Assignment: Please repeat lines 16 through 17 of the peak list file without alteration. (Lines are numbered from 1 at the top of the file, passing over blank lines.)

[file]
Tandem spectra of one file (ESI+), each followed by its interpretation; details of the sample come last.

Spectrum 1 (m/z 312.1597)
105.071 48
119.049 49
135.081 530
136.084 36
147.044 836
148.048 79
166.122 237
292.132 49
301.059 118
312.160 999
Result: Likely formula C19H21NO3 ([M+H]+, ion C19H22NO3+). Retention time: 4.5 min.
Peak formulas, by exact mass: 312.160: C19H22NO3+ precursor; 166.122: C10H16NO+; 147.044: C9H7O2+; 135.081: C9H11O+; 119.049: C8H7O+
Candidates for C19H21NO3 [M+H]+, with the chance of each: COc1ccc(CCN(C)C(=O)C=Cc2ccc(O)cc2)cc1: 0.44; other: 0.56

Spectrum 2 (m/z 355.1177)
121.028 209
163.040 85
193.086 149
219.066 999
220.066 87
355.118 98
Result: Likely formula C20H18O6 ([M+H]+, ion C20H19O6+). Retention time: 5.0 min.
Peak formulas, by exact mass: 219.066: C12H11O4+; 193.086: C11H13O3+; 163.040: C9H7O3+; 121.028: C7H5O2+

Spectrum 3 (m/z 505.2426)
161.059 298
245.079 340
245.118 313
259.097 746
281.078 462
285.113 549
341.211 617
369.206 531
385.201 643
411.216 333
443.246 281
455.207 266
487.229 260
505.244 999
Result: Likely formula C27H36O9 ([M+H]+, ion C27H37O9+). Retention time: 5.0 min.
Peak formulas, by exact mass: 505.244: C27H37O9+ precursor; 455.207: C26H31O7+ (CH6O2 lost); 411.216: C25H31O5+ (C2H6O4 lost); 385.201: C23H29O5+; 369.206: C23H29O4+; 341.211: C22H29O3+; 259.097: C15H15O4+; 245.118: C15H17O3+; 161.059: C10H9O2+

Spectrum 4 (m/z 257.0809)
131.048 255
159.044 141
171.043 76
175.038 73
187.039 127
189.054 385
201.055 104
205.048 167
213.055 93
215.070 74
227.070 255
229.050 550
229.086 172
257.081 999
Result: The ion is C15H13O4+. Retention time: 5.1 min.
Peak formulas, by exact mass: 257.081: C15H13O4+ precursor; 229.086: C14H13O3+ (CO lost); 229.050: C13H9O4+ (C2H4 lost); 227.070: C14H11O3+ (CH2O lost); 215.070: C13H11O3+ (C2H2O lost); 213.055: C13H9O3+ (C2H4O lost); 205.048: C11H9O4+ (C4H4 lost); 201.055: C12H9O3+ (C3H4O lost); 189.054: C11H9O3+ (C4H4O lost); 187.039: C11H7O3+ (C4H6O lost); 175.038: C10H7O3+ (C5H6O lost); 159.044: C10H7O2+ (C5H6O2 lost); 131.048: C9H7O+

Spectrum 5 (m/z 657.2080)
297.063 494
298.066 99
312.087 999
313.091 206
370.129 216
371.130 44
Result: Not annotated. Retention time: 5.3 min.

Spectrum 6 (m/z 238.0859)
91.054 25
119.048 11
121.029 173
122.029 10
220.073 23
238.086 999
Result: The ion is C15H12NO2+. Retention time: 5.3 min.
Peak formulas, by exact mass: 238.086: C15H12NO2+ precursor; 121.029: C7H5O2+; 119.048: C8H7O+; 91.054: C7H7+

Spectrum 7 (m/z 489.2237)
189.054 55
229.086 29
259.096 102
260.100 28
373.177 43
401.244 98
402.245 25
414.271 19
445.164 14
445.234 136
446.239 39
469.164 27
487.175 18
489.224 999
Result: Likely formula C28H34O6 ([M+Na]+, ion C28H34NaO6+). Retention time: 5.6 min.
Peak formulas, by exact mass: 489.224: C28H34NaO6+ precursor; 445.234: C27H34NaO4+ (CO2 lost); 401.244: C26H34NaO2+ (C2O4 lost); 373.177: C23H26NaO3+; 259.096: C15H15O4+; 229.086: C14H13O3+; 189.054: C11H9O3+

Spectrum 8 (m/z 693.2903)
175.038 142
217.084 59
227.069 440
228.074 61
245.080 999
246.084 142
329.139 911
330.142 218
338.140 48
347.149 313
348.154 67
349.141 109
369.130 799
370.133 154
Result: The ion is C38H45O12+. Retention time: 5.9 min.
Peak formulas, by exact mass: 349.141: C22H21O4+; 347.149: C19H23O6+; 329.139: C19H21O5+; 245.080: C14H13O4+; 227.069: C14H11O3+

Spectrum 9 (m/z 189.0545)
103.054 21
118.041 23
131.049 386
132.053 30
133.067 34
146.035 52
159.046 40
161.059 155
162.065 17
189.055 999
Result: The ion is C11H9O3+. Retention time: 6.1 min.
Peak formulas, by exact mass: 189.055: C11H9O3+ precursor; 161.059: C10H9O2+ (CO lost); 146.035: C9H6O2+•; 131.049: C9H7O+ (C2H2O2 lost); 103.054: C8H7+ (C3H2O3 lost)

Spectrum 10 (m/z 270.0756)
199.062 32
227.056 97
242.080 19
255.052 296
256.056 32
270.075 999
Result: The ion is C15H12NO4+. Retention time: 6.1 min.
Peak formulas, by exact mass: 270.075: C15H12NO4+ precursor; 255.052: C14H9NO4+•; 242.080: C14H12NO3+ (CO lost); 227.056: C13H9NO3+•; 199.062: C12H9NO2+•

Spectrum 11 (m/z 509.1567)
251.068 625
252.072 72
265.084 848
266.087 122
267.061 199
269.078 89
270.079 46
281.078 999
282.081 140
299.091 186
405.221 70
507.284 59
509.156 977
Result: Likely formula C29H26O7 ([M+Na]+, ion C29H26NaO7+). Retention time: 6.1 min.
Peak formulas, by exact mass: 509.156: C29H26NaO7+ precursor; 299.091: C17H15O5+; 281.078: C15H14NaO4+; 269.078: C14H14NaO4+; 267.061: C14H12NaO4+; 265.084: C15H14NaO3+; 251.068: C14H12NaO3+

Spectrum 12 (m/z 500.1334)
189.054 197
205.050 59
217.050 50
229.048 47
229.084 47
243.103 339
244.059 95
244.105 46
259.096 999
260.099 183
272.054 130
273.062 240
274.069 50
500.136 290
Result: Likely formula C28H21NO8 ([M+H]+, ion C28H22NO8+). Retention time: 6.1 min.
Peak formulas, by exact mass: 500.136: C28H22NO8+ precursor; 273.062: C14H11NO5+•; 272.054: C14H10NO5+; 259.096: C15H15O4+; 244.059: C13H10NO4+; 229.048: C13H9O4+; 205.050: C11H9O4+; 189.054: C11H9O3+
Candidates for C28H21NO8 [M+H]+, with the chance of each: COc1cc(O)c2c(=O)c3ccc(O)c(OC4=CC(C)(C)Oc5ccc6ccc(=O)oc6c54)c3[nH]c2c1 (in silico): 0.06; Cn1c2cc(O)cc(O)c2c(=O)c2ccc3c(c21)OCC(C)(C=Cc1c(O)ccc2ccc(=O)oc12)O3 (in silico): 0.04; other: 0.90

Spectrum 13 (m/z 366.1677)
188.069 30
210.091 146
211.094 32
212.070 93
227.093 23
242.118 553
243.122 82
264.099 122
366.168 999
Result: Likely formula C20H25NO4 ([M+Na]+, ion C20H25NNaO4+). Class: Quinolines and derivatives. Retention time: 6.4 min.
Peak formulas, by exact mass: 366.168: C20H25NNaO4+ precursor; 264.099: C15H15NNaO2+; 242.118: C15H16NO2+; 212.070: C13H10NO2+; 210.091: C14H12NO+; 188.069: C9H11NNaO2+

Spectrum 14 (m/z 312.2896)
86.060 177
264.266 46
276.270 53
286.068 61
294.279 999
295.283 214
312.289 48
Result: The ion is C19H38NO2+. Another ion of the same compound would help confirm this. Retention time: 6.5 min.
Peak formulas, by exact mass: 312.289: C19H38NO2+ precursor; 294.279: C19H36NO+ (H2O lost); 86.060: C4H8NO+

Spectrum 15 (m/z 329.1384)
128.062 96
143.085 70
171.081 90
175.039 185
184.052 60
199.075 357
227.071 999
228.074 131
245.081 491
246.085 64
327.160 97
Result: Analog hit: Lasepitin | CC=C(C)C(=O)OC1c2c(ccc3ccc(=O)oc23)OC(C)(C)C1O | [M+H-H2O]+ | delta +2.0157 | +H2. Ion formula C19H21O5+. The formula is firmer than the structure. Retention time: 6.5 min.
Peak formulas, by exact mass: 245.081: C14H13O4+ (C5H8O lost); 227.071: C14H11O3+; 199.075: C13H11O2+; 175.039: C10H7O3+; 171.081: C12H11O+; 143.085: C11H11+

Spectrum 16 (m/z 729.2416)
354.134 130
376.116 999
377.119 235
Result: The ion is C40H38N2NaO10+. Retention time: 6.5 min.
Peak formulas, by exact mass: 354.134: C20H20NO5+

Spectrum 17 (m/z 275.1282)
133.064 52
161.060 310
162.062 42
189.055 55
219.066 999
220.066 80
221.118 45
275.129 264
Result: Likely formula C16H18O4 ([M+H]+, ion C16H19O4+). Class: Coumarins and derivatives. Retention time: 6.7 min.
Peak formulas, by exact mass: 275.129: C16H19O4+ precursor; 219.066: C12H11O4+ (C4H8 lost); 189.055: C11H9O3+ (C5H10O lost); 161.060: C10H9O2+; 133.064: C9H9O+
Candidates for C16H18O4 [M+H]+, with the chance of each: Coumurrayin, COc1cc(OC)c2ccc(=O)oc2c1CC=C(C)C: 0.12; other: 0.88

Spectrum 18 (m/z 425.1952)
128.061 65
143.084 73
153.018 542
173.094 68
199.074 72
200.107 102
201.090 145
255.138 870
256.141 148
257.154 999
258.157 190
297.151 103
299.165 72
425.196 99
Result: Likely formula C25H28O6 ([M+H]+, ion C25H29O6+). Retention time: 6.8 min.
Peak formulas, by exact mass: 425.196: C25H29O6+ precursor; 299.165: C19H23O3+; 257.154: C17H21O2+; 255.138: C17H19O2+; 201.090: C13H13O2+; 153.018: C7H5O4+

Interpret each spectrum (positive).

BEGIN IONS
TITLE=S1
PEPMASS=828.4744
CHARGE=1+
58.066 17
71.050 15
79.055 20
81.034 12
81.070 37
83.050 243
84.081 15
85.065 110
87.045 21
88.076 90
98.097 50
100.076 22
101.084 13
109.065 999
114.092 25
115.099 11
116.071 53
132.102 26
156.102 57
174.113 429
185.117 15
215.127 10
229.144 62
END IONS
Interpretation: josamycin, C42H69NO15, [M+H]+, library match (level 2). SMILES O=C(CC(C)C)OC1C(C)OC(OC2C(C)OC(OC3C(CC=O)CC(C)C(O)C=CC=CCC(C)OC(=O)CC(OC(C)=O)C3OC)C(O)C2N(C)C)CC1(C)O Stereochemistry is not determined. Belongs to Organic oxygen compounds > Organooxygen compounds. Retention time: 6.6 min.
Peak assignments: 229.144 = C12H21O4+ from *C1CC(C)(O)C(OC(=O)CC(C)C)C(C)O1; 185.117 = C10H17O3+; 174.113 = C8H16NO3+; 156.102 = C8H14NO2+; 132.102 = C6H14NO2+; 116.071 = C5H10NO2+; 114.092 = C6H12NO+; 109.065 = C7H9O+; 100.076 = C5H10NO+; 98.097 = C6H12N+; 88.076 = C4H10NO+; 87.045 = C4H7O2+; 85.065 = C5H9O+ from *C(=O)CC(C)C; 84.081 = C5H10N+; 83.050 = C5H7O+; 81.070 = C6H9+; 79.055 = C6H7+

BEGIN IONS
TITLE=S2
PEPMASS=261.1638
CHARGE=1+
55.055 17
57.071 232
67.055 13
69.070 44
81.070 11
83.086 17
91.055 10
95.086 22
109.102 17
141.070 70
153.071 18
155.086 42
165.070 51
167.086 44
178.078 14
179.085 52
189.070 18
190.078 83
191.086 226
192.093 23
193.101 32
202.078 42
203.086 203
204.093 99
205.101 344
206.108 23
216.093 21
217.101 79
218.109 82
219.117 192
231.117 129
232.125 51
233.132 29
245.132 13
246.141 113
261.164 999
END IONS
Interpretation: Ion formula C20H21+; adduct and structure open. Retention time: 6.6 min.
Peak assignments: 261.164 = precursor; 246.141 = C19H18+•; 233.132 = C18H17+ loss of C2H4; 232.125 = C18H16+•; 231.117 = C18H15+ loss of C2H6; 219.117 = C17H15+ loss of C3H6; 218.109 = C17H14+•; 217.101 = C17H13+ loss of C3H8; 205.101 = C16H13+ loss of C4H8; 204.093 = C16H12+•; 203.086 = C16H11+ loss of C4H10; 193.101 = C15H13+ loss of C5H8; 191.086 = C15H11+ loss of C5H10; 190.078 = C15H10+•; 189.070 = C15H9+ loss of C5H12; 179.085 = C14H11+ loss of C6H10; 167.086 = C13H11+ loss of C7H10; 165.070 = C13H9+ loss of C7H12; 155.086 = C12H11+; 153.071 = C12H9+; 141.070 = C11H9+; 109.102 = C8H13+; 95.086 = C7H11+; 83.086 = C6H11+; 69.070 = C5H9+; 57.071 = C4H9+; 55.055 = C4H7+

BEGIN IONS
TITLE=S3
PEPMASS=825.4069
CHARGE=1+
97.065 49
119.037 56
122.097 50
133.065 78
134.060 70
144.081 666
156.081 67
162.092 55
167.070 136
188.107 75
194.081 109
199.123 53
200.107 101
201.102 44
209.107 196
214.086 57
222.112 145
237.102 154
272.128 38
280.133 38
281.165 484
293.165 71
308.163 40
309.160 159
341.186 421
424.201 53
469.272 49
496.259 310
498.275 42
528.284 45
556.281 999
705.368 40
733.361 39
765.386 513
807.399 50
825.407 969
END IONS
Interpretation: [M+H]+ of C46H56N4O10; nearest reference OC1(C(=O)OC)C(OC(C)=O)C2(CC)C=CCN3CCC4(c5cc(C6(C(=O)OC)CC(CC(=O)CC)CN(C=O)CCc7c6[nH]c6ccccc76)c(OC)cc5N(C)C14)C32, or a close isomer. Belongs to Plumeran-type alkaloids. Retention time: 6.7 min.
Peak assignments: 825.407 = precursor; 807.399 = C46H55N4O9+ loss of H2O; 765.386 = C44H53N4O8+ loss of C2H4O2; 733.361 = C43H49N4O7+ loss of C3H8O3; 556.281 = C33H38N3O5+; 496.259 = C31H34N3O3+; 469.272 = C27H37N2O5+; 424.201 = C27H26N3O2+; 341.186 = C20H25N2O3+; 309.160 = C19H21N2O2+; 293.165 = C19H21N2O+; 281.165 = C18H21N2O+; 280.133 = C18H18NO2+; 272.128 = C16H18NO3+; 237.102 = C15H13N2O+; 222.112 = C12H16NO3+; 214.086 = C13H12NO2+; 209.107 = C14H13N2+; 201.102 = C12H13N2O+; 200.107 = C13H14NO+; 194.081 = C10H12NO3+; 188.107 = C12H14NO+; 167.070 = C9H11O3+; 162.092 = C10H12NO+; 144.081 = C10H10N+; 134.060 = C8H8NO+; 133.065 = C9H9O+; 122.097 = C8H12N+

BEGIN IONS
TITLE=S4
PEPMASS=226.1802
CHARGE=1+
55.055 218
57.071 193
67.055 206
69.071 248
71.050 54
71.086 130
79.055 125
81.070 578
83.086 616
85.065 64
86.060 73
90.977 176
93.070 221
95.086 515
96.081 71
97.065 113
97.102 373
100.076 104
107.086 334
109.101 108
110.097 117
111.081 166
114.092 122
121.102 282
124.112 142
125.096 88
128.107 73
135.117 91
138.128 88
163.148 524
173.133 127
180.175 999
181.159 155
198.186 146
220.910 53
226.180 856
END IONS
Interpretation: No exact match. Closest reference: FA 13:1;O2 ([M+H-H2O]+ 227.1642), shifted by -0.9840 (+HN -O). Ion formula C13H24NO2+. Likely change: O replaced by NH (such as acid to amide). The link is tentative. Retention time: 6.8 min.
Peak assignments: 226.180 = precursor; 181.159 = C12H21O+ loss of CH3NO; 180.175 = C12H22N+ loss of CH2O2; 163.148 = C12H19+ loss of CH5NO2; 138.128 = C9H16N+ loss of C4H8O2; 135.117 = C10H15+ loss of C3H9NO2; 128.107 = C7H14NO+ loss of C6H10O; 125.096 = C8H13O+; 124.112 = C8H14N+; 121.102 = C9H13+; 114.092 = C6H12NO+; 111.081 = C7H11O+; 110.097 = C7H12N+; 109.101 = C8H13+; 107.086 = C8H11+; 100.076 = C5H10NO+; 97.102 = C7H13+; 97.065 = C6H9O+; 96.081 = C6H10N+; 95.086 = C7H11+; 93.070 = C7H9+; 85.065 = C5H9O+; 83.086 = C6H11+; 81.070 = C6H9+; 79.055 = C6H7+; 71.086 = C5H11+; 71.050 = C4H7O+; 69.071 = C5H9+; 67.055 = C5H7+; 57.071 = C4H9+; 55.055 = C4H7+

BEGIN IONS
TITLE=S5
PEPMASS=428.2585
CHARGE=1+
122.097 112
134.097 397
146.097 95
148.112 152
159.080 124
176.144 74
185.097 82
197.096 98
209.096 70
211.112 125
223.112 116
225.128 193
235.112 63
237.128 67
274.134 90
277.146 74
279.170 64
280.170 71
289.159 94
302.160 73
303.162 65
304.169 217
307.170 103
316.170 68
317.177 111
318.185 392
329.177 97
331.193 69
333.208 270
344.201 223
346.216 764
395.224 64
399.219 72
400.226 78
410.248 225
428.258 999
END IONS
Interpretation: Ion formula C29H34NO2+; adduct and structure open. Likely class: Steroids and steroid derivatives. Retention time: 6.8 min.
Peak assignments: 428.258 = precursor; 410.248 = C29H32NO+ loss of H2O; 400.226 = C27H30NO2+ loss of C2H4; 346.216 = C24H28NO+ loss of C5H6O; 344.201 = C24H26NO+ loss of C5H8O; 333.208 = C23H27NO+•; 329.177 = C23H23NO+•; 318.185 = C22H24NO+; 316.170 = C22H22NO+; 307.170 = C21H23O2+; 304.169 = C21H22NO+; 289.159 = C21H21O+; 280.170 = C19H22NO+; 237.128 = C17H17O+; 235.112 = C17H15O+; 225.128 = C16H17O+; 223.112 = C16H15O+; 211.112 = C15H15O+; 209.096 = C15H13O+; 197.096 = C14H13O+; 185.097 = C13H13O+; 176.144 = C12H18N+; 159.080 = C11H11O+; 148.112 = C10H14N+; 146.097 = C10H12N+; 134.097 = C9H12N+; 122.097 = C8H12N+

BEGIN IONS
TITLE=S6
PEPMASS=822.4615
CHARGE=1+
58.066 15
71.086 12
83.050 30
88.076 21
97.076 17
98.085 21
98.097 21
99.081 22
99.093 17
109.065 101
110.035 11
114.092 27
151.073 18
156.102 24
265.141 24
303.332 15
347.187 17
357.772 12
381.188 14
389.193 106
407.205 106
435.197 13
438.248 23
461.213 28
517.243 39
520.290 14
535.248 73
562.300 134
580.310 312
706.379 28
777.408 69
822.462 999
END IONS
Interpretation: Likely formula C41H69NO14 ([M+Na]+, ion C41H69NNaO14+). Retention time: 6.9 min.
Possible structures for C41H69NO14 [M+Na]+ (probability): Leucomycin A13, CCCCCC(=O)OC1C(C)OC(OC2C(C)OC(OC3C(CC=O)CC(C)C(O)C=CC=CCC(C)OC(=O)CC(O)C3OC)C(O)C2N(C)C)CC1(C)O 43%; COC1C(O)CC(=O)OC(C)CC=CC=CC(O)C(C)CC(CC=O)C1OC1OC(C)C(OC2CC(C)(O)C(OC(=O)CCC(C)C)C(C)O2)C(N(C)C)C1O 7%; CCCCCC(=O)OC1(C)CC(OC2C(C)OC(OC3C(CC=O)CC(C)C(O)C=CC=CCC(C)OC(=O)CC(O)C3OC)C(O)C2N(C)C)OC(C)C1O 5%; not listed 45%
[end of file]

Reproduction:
Spectrum 2 (m/z 355.1177)
121.028 209